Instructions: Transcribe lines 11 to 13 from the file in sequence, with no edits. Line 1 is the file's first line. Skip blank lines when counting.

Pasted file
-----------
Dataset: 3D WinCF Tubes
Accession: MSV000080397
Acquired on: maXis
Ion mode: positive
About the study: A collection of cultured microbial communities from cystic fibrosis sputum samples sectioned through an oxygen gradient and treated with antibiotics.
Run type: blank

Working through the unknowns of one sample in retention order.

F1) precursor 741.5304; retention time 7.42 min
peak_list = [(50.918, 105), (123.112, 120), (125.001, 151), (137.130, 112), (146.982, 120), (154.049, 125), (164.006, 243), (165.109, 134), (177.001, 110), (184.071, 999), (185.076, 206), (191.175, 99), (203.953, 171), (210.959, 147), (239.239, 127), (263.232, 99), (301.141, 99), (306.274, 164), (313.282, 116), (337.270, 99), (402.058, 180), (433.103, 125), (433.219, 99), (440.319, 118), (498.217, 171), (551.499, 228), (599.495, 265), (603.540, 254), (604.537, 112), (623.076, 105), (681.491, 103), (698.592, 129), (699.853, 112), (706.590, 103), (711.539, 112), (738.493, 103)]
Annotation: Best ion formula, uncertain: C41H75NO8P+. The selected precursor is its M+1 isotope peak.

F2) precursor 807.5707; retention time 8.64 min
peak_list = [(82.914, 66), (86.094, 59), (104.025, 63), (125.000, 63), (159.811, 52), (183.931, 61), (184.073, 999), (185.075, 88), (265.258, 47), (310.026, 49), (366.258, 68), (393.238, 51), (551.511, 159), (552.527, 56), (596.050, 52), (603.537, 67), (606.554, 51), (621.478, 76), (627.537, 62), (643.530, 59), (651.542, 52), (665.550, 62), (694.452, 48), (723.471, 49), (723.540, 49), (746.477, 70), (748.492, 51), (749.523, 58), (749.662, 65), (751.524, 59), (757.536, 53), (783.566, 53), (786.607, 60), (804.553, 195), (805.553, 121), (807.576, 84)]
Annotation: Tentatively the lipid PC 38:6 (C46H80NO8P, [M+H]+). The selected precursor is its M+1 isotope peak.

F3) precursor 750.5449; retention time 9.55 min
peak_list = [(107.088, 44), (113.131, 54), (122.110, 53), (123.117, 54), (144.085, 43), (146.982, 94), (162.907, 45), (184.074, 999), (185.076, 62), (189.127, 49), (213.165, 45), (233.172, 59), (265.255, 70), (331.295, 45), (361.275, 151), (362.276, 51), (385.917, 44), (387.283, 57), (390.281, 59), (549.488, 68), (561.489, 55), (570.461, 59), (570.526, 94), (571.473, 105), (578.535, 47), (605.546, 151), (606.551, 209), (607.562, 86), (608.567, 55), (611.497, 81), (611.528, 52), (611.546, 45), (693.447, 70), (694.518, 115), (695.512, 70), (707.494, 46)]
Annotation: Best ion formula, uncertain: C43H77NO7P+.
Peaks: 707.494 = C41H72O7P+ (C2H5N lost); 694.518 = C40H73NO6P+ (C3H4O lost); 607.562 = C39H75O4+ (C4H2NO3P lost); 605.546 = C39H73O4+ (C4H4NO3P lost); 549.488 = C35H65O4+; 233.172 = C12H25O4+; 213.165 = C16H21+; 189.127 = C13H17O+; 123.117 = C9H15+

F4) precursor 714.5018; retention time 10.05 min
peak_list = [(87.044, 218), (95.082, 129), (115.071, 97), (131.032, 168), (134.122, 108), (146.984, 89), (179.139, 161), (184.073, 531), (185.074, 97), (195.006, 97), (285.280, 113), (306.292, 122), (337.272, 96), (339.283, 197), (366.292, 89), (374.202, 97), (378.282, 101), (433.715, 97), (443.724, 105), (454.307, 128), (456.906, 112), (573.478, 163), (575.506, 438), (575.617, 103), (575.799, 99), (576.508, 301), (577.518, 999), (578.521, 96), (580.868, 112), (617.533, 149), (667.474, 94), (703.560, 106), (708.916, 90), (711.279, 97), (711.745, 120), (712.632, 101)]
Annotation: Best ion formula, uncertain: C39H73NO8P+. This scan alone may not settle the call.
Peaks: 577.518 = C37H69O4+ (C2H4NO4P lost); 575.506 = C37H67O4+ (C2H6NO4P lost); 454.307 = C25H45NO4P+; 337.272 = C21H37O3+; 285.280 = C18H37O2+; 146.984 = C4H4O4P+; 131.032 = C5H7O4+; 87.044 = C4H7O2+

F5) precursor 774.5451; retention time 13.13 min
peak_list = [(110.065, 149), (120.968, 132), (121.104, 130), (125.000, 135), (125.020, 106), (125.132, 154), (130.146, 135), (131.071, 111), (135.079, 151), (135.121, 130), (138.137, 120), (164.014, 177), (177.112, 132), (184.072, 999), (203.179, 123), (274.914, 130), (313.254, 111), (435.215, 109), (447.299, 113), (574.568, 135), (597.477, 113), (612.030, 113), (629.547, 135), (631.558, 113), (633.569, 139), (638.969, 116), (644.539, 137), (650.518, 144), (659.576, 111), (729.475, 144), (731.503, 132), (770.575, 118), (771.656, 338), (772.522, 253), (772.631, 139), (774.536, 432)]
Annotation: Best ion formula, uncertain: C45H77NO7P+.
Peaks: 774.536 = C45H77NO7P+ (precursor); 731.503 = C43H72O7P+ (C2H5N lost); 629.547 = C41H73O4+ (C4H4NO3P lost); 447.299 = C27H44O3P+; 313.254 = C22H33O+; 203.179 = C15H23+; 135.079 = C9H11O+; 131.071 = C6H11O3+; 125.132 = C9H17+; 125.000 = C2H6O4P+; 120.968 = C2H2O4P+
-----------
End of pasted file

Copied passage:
F2) precursor 807.5707; retention time 8.64 min
peak_list = [(82.914, 66), (86.094, 59), (104.025, 63), (125.000, 63), (159.811, 52), (183.931, 61), (184.073, 999), (185.075, 88), (265.258, 47), (310.026, 49), (366.258, 68), (393.238, 51), (551.511, 159), (552.527, 56), (596.050, 52), (603.537, 67), (606.554, 51), (621.478, 76), (627.537, 62), (643.530, 59), (651.542, 52), (665.550, 62), (694.452, 48), (723.471, 49), (723.540, 49), (746.477, 70), (748.492, 51), (749.523, 58), (749.662, 65), (751.524, 59), (757.536, 53), (783.566, 53), (786.607, 60), (804.553, 195), (805.553, 121), (807.576, 84)]
Annotation: Tentatively the lipid PC 38:6 (C46H80NO8P, [M+H]+). The selected precursor is its M+1 isotope peak.